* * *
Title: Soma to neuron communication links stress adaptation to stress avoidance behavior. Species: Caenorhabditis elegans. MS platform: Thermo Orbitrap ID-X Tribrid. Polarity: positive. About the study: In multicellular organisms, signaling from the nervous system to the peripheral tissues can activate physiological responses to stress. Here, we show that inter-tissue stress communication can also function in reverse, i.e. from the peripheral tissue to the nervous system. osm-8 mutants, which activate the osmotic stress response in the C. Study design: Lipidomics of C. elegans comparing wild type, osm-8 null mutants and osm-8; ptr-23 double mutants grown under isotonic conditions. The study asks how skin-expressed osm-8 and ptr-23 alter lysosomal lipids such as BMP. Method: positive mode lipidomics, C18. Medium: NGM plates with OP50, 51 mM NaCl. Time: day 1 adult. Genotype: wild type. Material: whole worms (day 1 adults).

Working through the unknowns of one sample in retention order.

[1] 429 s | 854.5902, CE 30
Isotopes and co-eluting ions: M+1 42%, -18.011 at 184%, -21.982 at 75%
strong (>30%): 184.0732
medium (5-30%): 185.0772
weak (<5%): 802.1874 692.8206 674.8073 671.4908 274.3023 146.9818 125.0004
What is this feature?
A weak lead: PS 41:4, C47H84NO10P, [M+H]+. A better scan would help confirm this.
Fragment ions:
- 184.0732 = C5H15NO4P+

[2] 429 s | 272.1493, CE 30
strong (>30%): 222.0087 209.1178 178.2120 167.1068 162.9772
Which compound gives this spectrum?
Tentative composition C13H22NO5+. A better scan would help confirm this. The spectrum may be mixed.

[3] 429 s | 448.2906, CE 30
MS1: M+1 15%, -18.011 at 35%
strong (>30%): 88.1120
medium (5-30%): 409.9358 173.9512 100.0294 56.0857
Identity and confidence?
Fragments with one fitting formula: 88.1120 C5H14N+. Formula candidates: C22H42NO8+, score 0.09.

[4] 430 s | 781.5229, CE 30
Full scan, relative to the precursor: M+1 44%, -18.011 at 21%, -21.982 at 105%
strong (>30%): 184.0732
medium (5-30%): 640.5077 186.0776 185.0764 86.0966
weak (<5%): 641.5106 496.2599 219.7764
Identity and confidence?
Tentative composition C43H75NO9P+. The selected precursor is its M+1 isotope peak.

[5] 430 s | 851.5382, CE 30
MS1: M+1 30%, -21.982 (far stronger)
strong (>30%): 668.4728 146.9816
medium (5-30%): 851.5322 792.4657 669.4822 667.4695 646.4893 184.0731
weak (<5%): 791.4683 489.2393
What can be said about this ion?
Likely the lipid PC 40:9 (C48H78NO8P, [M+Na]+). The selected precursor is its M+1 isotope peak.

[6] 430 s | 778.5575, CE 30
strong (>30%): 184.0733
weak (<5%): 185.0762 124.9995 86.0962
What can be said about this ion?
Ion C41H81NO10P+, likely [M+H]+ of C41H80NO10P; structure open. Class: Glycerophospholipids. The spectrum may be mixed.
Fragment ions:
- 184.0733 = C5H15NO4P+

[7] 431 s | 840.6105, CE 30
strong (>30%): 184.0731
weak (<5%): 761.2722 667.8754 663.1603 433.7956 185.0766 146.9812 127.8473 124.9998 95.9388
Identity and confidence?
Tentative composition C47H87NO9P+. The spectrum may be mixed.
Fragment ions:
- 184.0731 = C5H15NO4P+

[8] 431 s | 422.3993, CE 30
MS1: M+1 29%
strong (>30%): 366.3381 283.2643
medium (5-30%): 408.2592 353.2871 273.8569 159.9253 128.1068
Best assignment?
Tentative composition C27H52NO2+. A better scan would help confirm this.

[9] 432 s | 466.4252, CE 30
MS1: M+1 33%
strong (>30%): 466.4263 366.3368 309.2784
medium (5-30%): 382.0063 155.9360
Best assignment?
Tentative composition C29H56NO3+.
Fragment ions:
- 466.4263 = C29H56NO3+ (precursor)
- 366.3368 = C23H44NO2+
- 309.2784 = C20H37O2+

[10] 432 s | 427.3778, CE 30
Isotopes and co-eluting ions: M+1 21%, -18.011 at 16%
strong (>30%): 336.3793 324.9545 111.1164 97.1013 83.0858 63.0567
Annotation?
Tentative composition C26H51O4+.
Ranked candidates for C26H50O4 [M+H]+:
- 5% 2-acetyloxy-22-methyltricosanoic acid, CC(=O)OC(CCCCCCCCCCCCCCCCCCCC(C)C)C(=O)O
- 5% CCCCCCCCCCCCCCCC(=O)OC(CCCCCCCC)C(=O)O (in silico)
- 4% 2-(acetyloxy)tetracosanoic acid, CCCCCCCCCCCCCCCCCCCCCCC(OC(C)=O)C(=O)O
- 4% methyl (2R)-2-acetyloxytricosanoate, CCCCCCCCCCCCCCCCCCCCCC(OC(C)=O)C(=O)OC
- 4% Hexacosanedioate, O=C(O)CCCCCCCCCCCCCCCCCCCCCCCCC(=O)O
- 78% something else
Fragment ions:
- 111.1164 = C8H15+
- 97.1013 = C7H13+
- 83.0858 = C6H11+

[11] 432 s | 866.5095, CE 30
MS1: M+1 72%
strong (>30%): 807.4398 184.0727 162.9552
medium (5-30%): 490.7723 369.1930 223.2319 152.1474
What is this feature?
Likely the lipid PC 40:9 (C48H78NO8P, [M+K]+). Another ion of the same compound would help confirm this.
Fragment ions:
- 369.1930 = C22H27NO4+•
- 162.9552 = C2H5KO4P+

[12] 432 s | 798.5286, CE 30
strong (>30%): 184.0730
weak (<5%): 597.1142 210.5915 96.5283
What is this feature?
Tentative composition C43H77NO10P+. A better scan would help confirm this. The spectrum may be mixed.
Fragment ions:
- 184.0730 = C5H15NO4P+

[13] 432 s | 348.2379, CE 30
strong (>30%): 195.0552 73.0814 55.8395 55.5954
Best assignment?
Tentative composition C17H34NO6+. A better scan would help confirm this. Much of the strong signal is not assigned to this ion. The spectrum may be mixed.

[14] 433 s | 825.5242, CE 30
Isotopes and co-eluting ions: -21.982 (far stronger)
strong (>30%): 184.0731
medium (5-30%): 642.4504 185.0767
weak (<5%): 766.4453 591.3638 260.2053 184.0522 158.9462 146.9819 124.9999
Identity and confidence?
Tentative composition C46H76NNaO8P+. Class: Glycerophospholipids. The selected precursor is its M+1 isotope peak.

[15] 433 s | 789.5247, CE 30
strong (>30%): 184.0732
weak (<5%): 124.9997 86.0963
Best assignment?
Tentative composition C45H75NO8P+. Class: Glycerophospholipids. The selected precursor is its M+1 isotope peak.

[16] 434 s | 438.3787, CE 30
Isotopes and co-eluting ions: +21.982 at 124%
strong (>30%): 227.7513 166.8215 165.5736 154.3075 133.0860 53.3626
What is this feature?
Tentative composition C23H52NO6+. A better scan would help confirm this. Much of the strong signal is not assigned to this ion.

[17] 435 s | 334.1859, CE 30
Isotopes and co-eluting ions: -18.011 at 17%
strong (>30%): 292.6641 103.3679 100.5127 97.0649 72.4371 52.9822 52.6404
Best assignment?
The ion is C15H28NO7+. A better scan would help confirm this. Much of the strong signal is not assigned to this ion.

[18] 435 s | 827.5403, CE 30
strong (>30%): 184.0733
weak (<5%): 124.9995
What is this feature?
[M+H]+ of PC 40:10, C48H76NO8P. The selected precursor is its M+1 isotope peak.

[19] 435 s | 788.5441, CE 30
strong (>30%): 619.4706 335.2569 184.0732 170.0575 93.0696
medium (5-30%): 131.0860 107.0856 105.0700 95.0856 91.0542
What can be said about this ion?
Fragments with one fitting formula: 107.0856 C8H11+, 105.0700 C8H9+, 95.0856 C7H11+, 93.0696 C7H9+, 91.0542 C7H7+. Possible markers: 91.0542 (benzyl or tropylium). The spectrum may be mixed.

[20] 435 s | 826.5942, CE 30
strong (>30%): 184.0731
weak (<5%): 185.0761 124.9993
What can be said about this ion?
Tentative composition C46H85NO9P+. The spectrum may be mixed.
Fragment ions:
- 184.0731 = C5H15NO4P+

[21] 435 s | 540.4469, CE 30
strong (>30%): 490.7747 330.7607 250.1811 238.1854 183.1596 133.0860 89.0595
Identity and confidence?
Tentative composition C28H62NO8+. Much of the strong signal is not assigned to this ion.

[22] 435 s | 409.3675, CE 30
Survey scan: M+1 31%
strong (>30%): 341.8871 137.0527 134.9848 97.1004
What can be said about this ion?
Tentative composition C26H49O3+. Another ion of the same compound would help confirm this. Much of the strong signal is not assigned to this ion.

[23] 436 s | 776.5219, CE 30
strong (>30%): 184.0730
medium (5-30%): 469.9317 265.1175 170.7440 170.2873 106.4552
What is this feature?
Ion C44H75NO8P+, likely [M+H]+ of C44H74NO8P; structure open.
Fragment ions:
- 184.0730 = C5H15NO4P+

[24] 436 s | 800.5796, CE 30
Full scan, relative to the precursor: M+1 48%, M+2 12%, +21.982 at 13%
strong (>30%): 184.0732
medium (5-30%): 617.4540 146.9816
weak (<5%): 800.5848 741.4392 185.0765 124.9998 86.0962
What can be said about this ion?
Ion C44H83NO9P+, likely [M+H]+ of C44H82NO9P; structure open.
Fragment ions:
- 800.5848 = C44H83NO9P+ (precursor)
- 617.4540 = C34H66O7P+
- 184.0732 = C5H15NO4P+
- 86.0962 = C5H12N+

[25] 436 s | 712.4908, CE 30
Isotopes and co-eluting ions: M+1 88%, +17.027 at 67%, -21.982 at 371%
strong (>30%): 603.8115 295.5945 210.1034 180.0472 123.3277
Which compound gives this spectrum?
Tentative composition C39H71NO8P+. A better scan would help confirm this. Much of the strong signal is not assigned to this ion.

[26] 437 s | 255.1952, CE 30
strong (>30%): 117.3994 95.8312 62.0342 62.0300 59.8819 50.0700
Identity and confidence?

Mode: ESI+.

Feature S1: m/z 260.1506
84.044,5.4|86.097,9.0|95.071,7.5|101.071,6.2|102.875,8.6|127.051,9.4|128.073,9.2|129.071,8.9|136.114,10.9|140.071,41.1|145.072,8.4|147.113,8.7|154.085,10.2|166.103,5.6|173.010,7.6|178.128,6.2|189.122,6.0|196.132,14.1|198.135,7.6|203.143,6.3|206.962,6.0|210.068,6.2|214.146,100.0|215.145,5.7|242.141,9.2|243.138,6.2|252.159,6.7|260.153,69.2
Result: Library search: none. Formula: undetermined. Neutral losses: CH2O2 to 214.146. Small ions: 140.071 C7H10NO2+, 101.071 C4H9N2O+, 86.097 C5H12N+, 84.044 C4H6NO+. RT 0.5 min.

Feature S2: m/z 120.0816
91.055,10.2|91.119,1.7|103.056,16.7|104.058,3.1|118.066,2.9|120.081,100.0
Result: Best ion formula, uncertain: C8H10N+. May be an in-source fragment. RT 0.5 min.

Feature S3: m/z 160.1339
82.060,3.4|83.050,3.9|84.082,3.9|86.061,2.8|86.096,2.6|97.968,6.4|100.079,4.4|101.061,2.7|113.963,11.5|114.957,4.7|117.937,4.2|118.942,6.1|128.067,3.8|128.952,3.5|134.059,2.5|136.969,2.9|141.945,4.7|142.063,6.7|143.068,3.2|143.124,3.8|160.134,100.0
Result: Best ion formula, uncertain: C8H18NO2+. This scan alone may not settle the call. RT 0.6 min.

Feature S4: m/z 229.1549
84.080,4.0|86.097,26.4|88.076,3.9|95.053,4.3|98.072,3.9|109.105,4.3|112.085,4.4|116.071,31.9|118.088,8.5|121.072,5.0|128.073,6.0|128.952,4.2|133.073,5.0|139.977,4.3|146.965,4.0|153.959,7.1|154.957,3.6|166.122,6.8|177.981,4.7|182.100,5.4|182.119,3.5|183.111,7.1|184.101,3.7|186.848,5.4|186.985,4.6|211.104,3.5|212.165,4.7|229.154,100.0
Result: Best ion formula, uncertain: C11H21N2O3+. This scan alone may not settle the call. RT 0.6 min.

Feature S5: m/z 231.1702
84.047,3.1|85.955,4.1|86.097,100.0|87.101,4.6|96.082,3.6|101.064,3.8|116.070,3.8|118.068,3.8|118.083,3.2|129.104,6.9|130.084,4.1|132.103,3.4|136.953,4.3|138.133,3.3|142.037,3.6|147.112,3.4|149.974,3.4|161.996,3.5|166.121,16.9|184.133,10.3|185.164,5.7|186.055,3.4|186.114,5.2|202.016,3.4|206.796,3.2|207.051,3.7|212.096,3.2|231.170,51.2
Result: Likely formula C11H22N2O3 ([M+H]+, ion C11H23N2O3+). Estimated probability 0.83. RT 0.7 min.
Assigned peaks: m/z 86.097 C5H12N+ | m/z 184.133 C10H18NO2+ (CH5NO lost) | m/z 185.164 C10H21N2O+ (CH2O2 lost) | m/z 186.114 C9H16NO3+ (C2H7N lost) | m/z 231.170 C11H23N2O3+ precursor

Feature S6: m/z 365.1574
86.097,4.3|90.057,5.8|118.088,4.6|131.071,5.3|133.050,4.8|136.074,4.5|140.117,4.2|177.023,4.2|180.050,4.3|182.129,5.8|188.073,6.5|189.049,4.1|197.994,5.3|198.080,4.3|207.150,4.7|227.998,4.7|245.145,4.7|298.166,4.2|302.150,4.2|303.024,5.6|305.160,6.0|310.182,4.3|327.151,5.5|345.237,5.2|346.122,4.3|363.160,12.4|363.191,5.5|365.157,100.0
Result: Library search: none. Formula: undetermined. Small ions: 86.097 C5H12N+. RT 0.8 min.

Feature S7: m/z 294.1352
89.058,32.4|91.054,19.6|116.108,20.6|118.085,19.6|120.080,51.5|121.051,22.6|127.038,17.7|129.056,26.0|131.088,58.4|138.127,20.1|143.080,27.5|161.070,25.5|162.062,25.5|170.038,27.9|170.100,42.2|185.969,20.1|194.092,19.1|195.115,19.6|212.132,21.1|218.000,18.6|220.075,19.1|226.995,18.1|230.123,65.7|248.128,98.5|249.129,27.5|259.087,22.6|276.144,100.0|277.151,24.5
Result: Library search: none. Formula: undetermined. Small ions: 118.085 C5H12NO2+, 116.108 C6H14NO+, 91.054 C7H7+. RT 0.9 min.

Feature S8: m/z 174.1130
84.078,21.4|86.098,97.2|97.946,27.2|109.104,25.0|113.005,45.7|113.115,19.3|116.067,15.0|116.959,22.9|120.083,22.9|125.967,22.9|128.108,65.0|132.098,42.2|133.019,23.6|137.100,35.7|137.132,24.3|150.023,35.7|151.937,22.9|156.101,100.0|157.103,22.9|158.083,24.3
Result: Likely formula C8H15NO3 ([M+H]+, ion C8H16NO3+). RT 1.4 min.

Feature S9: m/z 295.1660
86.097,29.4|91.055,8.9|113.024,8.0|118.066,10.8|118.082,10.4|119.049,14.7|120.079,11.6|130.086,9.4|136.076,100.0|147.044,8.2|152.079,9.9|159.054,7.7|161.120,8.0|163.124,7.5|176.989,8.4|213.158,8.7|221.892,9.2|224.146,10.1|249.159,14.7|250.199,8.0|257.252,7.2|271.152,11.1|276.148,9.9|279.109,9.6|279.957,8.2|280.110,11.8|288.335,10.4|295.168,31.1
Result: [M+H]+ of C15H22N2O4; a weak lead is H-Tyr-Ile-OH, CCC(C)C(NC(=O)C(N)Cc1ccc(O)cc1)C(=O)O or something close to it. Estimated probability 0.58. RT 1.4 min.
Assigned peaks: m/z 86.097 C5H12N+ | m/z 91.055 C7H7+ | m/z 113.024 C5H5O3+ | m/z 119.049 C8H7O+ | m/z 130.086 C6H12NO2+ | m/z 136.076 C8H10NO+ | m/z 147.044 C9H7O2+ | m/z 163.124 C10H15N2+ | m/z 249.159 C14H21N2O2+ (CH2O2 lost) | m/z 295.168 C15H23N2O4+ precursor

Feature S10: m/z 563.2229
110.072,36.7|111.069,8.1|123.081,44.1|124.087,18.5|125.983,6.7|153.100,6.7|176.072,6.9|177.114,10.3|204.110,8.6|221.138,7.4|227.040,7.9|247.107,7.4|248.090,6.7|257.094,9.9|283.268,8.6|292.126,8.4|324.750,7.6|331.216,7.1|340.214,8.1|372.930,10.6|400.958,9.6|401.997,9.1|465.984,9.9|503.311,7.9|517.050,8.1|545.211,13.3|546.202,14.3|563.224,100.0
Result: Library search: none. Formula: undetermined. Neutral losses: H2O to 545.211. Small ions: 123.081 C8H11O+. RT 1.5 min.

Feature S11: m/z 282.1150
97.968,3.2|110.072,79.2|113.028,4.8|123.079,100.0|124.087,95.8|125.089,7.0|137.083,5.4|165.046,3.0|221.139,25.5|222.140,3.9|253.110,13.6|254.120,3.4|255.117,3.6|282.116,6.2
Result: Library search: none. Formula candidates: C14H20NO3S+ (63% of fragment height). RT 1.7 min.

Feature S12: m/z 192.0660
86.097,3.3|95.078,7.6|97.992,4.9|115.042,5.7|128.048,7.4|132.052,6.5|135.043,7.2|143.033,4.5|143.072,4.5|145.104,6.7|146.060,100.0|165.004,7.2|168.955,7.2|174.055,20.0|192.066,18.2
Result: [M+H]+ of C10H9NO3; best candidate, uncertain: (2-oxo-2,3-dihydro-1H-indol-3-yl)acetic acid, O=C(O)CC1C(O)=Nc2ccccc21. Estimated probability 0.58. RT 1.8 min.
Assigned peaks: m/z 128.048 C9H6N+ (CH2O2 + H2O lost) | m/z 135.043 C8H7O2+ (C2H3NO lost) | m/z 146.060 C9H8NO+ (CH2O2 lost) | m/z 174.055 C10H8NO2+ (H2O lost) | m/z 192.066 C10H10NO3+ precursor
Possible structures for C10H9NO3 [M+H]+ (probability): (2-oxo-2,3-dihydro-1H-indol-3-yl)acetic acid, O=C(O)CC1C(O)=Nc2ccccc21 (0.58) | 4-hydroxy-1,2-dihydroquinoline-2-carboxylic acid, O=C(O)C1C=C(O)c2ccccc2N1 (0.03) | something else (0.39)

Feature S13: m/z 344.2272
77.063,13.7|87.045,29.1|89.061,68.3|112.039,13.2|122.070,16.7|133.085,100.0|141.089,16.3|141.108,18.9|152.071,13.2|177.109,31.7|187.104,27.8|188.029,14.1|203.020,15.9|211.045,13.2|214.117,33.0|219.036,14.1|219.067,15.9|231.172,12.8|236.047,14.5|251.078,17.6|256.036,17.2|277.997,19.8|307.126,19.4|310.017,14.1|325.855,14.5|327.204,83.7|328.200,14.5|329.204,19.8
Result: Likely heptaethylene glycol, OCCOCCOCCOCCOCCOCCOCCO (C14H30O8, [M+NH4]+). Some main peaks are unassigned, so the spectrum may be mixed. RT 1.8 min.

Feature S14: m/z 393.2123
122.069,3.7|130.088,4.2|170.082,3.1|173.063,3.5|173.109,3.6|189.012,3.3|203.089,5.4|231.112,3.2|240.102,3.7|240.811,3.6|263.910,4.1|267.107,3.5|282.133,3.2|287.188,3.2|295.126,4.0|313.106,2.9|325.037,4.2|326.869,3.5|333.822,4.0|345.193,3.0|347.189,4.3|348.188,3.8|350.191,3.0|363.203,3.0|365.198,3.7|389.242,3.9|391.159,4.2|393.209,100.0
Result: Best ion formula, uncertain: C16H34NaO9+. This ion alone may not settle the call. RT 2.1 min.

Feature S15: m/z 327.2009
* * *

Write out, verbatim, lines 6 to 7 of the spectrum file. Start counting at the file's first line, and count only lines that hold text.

medium (5-30%): 185.0772
weak (<5%): 802.1874 692.8206 674.8073 671.4908 274.3023 146.9818 125.0004